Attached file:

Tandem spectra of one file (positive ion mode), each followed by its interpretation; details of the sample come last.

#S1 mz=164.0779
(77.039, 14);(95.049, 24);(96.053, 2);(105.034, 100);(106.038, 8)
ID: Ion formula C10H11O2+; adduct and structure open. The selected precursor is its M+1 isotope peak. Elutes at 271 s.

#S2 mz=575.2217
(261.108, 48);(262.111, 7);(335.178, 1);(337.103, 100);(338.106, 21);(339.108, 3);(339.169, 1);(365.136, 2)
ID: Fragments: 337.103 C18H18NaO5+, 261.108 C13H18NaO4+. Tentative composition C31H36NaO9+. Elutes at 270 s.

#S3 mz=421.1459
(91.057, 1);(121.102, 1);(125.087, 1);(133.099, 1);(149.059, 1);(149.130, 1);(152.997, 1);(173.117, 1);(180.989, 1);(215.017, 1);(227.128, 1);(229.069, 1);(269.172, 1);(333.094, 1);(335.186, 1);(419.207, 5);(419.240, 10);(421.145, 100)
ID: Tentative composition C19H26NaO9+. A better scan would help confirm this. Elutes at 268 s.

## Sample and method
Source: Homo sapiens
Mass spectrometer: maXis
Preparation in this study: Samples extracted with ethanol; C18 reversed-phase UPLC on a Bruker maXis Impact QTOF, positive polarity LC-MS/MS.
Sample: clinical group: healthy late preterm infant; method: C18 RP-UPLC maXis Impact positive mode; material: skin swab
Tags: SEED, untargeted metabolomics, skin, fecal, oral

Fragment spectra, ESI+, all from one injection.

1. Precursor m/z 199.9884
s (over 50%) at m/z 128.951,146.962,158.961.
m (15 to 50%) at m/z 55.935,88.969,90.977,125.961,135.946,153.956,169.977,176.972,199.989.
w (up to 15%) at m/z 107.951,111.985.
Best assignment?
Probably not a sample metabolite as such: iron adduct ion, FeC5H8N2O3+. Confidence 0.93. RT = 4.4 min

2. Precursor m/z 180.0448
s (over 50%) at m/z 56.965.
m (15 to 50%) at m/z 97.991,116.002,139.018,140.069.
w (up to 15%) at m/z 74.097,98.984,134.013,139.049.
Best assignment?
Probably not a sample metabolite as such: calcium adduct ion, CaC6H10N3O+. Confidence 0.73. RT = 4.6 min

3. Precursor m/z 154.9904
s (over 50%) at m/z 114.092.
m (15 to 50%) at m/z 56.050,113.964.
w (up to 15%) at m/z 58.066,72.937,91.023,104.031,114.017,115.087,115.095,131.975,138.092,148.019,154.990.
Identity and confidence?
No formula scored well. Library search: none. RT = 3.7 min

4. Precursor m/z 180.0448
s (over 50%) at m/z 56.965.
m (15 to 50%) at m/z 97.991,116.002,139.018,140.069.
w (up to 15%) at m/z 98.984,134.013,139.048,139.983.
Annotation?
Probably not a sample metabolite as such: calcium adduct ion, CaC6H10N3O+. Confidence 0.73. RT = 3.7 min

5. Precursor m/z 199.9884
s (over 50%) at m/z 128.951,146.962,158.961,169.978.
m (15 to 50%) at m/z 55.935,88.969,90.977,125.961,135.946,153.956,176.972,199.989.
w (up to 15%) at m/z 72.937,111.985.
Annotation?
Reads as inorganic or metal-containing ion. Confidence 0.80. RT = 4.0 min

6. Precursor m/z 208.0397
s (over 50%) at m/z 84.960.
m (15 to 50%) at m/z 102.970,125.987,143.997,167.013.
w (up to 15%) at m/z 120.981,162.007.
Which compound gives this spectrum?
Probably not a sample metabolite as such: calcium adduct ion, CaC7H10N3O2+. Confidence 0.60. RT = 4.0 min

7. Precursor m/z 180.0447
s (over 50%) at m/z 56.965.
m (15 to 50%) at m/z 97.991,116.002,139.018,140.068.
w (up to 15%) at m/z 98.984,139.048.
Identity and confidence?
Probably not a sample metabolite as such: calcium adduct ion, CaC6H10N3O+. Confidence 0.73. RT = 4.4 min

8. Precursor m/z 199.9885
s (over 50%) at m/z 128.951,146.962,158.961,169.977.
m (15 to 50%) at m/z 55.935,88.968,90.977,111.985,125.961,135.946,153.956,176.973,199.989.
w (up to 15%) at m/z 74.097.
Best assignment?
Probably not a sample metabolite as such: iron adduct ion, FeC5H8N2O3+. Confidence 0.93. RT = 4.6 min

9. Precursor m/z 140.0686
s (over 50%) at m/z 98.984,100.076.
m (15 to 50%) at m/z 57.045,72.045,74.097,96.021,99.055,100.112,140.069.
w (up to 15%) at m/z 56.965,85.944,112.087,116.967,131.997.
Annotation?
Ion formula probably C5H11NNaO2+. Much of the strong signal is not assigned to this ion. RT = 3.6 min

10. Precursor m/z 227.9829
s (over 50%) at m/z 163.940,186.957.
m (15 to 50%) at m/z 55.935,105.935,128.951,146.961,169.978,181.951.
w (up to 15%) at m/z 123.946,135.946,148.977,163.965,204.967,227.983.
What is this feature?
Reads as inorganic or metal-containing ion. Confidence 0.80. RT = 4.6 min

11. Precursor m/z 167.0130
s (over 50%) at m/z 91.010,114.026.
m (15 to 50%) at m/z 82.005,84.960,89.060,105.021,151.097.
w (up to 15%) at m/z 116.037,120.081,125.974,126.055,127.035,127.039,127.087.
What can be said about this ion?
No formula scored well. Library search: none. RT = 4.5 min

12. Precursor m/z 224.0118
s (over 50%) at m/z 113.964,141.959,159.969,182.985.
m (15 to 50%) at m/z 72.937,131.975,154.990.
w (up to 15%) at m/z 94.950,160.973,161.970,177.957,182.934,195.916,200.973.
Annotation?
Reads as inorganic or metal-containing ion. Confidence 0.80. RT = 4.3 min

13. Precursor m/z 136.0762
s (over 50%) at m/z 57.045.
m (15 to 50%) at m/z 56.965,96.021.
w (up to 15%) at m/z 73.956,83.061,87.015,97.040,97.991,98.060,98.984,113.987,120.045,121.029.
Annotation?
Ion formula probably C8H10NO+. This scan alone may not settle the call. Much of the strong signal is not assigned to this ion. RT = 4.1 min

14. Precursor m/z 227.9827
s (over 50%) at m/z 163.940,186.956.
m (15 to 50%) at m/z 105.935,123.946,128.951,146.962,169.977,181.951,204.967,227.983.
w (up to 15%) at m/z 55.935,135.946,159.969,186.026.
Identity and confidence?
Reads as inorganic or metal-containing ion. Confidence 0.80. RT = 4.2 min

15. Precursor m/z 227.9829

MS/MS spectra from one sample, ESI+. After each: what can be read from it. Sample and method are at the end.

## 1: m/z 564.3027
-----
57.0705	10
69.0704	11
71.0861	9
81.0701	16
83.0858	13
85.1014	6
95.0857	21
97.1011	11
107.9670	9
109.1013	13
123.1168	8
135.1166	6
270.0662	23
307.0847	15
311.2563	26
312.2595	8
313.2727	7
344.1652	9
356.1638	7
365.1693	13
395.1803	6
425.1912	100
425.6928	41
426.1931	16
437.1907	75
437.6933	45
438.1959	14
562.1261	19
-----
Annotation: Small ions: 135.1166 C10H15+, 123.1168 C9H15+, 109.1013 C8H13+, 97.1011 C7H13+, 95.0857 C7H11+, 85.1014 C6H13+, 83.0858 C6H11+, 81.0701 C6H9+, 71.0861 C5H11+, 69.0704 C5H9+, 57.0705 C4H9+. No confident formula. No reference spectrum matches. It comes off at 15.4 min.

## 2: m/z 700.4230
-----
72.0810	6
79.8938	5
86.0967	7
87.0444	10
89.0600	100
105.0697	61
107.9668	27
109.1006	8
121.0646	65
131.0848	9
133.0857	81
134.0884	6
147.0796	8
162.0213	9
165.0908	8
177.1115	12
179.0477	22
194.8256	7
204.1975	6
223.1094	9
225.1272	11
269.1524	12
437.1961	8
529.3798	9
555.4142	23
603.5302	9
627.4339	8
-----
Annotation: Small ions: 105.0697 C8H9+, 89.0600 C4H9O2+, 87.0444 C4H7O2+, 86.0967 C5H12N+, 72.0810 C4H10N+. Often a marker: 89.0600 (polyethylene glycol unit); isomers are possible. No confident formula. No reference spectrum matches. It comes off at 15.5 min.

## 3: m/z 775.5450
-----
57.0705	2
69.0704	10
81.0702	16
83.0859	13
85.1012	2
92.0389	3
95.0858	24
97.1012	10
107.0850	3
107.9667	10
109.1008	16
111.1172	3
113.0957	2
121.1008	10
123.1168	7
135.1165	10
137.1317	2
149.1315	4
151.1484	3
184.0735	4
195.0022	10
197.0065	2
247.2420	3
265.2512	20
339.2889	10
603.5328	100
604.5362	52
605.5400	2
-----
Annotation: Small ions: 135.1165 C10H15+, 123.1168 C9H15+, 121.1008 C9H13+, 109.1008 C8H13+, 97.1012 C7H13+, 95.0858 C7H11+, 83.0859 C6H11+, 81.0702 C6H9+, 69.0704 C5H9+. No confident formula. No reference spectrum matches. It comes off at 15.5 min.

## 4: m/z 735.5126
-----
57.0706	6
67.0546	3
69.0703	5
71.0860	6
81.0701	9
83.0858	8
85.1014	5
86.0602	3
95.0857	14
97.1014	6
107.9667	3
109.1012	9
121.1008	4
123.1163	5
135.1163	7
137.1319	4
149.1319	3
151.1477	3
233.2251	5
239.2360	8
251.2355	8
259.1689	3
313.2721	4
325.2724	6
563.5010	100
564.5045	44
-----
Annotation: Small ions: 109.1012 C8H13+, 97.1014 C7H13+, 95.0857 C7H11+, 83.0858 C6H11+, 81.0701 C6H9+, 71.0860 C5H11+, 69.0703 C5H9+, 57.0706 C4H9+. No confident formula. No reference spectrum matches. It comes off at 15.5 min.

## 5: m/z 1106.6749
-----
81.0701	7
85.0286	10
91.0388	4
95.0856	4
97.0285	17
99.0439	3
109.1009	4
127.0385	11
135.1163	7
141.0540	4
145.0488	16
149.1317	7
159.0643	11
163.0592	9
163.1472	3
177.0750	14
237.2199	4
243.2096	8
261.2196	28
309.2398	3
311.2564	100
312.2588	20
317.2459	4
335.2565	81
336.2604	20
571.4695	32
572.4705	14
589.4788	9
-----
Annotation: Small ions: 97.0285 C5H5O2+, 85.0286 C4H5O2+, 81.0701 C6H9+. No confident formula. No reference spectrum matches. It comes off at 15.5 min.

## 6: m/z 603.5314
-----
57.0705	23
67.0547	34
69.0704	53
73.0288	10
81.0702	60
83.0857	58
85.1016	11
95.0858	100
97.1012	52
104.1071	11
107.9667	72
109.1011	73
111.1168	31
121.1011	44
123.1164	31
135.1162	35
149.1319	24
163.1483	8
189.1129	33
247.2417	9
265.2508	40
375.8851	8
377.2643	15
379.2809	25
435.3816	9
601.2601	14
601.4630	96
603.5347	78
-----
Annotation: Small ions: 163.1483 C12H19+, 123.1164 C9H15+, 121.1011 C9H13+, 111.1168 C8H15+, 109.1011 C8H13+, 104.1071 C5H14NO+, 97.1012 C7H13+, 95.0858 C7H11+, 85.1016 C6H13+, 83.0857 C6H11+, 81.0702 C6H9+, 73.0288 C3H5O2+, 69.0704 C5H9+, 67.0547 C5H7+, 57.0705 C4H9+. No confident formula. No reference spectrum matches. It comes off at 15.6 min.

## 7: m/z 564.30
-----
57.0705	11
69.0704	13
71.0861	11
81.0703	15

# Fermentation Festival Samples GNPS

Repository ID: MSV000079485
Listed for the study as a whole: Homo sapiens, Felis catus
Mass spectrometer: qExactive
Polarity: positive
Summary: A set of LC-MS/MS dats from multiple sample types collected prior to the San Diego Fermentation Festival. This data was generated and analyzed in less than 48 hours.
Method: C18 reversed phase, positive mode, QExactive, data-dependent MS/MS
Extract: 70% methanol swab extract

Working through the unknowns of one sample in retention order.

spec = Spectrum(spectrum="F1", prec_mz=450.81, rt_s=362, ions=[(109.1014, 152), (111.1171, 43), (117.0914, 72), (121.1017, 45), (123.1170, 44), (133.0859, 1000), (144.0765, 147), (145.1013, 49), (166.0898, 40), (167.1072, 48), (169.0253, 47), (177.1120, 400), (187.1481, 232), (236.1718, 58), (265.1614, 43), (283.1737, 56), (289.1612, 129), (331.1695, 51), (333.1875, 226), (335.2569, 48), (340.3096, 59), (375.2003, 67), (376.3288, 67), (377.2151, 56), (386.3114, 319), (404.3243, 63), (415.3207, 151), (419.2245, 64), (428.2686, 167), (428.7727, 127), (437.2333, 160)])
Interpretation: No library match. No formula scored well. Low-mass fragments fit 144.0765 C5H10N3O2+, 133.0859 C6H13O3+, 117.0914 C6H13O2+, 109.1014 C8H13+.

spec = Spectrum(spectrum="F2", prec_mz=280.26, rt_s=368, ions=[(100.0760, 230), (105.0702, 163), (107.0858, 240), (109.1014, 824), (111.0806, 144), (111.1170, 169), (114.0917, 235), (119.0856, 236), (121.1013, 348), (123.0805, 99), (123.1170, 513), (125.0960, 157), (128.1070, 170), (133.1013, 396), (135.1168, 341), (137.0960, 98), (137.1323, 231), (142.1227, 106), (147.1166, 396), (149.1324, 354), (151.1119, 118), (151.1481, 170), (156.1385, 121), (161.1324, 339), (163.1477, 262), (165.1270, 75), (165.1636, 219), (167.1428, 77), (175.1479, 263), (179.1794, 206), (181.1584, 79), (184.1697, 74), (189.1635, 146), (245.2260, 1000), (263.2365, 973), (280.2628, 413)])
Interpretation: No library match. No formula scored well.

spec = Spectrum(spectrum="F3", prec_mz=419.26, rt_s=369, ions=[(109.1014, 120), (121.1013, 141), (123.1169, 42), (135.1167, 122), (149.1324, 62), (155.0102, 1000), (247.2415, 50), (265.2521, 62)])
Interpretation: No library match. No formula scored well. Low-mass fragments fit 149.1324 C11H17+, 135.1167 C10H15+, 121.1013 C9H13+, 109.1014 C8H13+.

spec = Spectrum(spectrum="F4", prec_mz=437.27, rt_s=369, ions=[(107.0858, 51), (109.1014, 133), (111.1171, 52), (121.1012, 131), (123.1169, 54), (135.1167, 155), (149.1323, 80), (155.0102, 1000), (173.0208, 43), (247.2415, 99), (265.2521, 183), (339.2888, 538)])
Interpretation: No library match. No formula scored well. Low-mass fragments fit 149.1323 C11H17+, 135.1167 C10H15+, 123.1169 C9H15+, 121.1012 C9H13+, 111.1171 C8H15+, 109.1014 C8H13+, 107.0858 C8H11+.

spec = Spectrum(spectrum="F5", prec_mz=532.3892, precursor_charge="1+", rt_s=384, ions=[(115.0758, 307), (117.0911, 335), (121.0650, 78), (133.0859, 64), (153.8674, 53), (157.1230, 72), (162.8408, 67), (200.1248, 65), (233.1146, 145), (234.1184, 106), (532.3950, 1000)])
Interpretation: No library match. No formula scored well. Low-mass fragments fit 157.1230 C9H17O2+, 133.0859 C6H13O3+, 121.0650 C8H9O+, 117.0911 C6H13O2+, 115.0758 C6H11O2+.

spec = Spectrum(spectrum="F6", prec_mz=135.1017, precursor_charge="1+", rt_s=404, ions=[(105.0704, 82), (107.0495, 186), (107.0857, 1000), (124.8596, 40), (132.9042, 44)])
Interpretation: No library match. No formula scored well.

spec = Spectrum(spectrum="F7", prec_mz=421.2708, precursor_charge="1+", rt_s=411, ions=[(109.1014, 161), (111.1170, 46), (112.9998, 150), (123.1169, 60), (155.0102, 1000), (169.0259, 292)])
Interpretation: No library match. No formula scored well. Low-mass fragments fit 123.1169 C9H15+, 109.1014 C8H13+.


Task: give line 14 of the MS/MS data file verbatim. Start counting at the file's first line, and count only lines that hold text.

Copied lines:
Preparation in this study: Samples extracted with ethanol; C18 reversed-phase UPLC on a Bruker maXis Impact QTOF, positive polarity LC-MS/MS.